Carney: "Let me say two things. First, I don’t make Cabinet-level personnel announcements; the president does. And I will not get ahead of the president. When he is ready to make an announcement about his next Treasury secretary, he will make that announcement."

Reporter: "So when you say that totality that there is going to be some other Cabinet appointments, it sounds like in the next, say, couple of months."

Carney: "Well, I have no personnel announcements."

Dec. 20

Reporter: "Senator Hagel has come under some fire recently with his positions on issues like Iran, Iraq, and other issues. Is the president still impressed with Senator Hagel’s record? Is he still the kind of person the president would want in a senior Cabinet position?"

Carney: "I have no announcements to make about personnel matters. I can simply say that Senator Hagel has been a remarkable servant to this country, a recipient of two Purple Hearts. He fought for this country and has served this country admirably in a number of capacities. Beyond that, I think I’ll let the president make any announcements about personnel when the time is right."

Stay up-to-date with federal news alerts and analysis — Sign up for GovExec's email newsletters.
FROM OUR SPONSORS
JOIN THE DISCUSSION
Close [ x ] More from GovExec
 
 

Thank you for subscribing to newsletters from GovExec.com.
We think these reports might interest you:

  • Sponsored by Brocade

    Best of 2016 Federal Forum eBook

    Earlier this summer, Federal and tech industry leaders convened to talk security, machine learning, network modernization, DevOps, and much more at the 2016 Federal Forum. This eBook includes a useful summary highlighting the best content shared at the 2016 Federal Forum to help agencies modernize their network infrastructure.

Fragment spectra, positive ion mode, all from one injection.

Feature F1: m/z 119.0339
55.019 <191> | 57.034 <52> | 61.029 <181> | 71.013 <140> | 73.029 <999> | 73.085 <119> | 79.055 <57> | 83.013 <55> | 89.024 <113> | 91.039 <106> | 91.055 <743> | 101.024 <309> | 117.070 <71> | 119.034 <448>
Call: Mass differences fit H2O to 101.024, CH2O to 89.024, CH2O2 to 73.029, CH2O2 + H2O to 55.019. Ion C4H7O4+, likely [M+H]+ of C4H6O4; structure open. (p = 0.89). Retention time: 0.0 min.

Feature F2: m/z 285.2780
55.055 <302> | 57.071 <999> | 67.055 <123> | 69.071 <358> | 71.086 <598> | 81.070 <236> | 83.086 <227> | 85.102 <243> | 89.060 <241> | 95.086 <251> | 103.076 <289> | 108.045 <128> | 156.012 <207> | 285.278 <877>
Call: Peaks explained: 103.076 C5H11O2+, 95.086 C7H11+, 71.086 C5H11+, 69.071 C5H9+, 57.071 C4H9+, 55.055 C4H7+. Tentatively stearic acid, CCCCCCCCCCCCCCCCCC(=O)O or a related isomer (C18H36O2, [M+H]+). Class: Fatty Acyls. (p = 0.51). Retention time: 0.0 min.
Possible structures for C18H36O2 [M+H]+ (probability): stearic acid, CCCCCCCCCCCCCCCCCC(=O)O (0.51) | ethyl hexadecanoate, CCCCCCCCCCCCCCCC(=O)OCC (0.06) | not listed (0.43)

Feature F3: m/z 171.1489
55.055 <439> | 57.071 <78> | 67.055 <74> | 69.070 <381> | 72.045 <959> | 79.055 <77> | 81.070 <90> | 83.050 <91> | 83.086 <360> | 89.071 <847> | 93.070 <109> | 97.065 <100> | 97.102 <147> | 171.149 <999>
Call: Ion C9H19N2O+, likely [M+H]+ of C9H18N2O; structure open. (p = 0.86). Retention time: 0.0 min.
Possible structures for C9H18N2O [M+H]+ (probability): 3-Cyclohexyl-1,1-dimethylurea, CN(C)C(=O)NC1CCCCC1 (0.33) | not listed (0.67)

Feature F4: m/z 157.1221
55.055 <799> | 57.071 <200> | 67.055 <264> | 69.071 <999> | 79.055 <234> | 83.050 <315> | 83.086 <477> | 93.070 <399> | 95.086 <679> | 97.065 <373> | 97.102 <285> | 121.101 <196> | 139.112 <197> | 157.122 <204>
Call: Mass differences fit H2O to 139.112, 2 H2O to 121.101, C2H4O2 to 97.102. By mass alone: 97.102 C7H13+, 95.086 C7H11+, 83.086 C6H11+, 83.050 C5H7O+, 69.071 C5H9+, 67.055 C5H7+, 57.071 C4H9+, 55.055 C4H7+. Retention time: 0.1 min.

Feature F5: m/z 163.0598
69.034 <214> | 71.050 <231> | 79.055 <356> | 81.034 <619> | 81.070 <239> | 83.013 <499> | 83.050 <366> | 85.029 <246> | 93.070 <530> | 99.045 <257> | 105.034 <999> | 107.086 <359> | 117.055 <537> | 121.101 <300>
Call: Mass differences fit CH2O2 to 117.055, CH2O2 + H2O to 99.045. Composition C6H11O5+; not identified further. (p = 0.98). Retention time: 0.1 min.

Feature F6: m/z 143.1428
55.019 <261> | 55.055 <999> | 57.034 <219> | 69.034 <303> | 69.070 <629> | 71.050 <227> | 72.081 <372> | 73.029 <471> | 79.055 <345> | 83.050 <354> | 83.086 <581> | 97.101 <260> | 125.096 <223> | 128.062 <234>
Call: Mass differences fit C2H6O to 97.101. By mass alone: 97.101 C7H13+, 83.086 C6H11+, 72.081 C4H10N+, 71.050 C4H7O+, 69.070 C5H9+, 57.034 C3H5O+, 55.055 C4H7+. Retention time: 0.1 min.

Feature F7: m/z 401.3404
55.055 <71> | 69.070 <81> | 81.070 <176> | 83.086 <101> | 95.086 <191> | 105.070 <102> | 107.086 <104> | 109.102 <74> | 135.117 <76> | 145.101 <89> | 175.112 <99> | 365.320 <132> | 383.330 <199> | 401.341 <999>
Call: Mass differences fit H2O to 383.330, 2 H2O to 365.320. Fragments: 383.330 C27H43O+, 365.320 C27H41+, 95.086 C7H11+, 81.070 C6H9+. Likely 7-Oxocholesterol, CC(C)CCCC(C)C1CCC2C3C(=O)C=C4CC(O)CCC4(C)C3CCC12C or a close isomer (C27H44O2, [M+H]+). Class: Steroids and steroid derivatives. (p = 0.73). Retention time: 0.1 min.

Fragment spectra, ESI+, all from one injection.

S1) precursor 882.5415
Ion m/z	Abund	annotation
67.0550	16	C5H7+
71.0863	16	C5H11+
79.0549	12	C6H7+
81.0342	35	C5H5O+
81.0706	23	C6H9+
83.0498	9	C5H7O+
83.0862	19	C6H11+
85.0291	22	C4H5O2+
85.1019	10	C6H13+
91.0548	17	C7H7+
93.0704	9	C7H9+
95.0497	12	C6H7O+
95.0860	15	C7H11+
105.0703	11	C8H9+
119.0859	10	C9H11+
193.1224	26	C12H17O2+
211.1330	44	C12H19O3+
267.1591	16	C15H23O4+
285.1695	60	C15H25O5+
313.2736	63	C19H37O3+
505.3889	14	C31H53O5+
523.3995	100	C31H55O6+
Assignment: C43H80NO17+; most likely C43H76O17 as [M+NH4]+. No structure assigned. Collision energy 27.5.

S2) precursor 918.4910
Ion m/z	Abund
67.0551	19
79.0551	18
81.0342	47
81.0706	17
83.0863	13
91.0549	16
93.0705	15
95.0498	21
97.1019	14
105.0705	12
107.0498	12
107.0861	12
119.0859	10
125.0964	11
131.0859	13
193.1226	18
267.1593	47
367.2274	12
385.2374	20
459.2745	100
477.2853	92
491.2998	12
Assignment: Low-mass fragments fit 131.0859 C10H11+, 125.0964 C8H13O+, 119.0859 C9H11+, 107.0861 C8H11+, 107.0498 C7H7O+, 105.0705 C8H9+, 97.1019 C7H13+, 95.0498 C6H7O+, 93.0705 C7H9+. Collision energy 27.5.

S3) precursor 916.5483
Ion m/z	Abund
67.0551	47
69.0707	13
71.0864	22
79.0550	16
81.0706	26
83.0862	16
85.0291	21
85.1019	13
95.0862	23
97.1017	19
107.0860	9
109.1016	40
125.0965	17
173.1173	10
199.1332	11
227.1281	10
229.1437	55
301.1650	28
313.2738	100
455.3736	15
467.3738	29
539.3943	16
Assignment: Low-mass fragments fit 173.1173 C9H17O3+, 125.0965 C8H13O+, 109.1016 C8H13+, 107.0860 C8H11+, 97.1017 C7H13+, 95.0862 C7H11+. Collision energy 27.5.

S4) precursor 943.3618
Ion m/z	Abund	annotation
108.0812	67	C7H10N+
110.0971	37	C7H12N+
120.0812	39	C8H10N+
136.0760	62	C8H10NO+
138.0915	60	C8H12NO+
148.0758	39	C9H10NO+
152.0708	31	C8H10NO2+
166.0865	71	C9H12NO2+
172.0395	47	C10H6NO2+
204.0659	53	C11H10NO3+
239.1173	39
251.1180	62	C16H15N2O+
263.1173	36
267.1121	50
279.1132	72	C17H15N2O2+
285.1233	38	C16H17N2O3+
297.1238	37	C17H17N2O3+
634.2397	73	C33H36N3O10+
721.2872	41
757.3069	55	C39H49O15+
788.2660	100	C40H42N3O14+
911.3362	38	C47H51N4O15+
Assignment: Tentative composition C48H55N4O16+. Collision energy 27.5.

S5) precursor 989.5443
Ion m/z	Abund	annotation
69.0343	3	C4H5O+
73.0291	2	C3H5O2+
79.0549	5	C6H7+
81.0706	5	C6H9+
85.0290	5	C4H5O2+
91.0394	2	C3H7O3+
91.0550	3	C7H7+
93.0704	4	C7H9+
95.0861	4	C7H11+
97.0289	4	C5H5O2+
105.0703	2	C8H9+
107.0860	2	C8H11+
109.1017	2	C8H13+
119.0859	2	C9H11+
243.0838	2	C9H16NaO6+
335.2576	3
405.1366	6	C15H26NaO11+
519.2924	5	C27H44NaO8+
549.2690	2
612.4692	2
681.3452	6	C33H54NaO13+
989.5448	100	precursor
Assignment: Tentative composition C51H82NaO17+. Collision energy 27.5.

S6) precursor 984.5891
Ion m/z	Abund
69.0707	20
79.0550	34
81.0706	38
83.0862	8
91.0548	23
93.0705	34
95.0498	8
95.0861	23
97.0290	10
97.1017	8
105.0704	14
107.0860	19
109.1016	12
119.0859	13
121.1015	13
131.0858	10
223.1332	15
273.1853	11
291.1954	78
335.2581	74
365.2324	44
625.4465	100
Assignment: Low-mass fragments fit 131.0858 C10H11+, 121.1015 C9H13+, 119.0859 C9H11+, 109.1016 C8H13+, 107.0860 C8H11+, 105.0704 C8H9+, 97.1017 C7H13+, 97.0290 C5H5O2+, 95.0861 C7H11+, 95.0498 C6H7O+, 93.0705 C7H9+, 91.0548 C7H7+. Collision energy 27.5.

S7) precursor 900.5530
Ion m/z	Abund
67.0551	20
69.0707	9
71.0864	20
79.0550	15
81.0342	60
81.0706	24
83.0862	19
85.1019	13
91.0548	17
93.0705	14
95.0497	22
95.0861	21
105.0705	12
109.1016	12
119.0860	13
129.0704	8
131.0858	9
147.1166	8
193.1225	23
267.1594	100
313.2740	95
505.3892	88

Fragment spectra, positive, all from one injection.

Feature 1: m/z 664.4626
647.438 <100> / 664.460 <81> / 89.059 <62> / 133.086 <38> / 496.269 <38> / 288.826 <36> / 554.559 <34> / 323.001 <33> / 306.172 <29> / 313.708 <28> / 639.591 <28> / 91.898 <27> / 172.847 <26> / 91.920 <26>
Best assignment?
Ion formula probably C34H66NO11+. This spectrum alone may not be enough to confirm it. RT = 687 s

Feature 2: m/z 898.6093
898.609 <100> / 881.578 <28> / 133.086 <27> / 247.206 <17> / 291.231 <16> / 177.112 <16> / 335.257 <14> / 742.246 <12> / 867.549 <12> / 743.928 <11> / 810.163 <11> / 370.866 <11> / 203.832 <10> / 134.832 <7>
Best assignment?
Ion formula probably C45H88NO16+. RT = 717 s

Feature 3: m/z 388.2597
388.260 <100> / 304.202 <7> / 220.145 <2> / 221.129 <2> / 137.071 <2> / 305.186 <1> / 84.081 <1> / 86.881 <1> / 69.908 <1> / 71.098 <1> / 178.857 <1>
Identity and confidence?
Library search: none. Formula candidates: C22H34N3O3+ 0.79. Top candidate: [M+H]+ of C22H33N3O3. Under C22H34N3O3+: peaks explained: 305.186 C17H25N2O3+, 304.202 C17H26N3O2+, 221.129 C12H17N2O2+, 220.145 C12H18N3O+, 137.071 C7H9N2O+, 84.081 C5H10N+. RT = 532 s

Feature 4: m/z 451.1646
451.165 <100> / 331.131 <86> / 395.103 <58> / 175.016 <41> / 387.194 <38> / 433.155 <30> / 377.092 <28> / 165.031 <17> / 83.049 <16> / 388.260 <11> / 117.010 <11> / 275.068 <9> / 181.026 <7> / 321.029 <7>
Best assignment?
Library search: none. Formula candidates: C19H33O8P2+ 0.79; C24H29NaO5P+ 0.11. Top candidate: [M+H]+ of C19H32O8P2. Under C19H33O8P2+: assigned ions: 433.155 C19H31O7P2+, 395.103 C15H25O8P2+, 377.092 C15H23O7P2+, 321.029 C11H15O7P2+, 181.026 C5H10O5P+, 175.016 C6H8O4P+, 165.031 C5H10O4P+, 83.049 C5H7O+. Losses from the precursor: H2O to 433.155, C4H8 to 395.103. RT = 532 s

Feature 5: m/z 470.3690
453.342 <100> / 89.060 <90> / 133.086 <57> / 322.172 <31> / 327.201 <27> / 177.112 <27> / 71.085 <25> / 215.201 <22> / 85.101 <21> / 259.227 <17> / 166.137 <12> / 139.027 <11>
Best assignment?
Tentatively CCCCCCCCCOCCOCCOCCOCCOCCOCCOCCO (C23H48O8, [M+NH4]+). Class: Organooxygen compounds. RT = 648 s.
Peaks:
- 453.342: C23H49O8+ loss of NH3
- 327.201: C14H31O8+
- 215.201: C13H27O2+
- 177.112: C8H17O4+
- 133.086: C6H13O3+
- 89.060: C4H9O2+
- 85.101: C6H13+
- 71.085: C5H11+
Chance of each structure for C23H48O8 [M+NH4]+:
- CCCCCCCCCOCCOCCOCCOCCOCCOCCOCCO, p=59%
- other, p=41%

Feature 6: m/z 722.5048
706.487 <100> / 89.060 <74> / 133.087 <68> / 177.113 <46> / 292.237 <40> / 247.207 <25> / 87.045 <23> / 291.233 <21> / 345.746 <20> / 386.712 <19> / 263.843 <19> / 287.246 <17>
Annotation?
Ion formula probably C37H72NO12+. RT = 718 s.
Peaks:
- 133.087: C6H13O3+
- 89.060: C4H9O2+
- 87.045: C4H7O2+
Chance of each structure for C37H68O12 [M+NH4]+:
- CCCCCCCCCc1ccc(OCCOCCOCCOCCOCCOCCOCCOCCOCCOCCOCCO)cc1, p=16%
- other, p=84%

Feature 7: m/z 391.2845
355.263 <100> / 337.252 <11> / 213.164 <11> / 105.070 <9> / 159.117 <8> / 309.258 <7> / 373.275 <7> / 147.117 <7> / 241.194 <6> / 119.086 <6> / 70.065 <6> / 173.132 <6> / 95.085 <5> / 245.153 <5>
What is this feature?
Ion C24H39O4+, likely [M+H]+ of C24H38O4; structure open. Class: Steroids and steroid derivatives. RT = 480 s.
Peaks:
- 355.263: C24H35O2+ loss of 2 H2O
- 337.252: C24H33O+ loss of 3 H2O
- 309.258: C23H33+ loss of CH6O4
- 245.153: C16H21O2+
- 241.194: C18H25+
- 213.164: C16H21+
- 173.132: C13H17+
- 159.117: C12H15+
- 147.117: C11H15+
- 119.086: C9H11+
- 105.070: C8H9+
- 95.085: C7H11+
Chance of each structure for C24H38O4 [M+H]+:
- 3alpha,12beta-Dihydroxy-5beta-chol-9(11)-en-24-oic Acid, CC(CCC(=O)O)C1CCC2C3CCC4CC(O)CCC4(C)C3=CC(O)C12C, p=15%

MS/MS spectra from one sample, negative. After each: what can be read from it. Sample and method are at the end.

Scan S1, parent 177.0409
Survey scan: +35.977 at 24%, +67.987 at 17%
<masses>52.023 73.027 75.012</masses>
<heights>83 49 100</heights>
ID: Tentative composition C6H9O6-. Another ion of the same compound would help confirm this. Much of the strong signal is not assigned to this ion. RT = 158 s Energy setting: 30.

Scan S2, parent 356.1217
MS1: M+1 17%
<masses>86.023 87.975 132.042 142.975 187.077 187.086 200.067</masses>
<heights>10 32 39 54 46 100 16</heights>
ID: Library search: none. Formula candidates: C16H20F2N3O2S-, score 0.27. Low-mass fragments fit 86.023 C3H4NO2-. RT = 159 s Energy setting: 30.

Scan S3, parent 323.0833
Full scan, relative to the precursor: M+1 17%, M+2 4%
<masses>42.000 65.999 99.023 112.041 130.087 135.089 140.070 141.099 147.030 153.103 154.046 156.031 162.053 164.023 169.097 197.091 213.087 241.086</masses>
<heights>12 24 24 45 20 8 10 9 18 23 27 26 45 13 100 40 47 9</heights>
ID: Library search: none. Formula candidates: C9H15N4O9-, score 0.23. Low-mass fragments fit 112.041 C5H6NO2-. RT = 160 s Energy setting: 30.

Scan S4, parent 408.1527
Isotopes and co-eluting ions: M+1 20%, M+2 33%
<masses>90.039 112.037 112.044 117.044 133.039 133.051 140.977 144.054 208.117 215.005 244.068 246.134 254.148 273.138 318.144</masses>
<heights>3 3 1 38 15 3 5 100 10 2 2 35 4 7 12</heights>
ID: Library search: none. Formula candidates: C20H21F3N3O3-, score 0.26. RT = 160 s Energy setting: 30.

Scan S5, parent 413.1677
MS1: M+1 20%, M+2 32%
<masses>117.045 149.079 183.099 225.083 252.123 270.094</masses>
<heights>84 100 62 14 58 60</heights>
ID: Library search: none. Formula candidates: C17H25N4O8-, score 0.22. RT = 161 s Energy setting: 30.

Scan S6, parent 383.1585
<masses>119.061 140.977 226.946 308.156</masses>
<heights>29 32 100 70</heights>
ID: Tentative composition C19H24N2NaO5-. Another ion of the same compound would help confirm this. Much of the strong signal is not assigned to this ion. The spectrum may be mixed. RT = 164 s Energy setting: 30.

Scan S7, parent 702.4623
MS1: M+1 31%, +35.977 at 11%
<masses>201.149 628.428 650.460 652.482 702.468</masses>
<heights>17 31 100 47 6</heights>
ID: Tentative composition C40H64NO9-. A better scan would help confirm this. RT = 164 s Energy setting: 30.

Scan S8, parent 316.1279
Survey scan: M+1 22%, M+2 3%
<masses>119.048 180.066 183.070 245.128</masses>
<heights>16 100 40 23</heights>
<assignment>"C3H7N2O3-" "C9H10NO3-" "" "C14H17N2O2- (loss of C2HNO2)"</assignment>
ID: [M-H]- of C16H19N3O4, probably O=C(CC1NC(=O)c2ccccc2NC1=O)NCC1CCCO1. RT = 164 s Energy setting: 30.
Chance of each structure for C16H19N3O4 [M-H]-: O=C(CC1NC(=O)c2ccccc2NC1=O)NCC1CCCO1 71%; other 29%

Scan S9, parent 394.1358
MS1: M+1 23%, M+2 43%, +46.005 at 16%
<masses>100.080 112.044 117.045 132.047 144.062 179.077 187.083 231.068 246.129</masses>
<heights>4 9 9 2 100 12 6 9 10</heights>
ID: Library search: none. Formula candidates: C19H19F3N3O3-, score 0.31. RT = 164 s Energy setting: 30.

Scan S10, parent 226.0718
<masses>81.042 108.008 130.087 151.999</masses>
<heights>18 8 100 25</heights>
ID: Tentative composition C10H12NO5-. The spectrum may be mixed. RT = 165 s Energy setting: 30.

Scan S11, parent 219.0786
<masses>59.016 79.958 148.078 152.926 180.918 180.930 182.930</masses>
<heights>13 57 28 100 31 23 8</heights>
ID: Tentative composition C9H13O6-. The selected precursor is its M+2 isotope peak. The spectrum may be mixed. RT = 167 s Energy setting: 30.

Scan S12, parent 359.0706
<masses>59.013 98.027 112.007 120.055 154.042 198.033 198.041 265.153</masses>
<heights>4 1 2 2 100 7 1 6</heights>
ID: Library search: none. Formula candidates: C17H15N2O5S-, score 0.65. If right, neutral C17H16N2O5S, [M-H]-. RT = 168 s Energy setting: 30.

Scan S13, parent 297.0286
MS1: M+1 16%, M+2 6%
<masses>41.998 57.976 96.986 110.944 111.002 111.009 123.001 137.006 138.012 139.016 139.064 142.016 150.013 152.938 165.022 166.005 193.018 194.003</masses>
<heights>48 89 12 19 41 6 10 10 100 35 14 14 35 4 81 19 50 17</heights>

Download
  • Sponsored by CDW-G

    GBC Flash Poll Series: Merger & Acquisitions

    Download this GBC Flash Poll to learn more about federal perspectives on the impact of industry consolidation.

    Download
  • Sponsored by One Identity

    One Nation Under Guard: Securing User Identities Across State and Local Government

    In 2016, the government can expect even more sophisticated threats on the horizon, making it all the more imperative that agencies enforce proper identity and access management (IAM) practices. In order to better measure the current state of IAM at the state and local level, Government Business Council (GBC) conducted an in-depth research study of state and local employees.

    Download
  • Sponsored by Aquilent

    The Next Federal Evolution of Cloud

    This GBC report explains the evolution of cloud computing in federal government, and provides an outlook for the future of the cloud in government IT.

    Download
  • Sponsored by Aquilent

    A DevOps Roadmap for the Federal Government

    This GBC Report discusses how DevOps is steadily gaining traction among some of government's leading IT developers and agencies.

    Download
  • Sponsored by LTC Partners, administrators of the Federal Long Term Care Insurance Program

    Approaching the Brink of Federal Retirement

    Approximately 10,000 baby boomers are reaching retirement age per day, and a growing number of federal employees are preparing themselves for the next chapter of their lives. Learn how to tackle the challenges that today's workforce faces in laying the groundwork for a smooth and secure retirement.

    Download
  • Sponsored by Hewlett Packard Enterprise

    Cyber Defense 101: Arming the Next Generation of Government Employees

    Read this issue brief to learn about the sector's most potent challenges in the new cyber landscape and how government organizations are building a robust, threat-aware infrastructure

    Download
  • Sponsored by Aquilent

    GBC Issue Brief: Cultivating Digital Services in the Federal Landscape

    Read this GBC issue brief to learn more about the current state of digital services in the government, and how key players are pushing enhancements towards a user-centric approach.

    Download
  • Sponsored by CDW-G

    Joint Enterprise Licensing Agreements

    Read this eBook to learn how defense agencies can achieve savings and efficiencies with an Enterprise Software Agreement.

    Download
  • Sponsored by Cloudera

    Government Forum Content Library

    Get all the essential resources needed for effective technology strategies in the federal landscape.

    Download

When you download a report, your information may be shared with the underwriters of that document.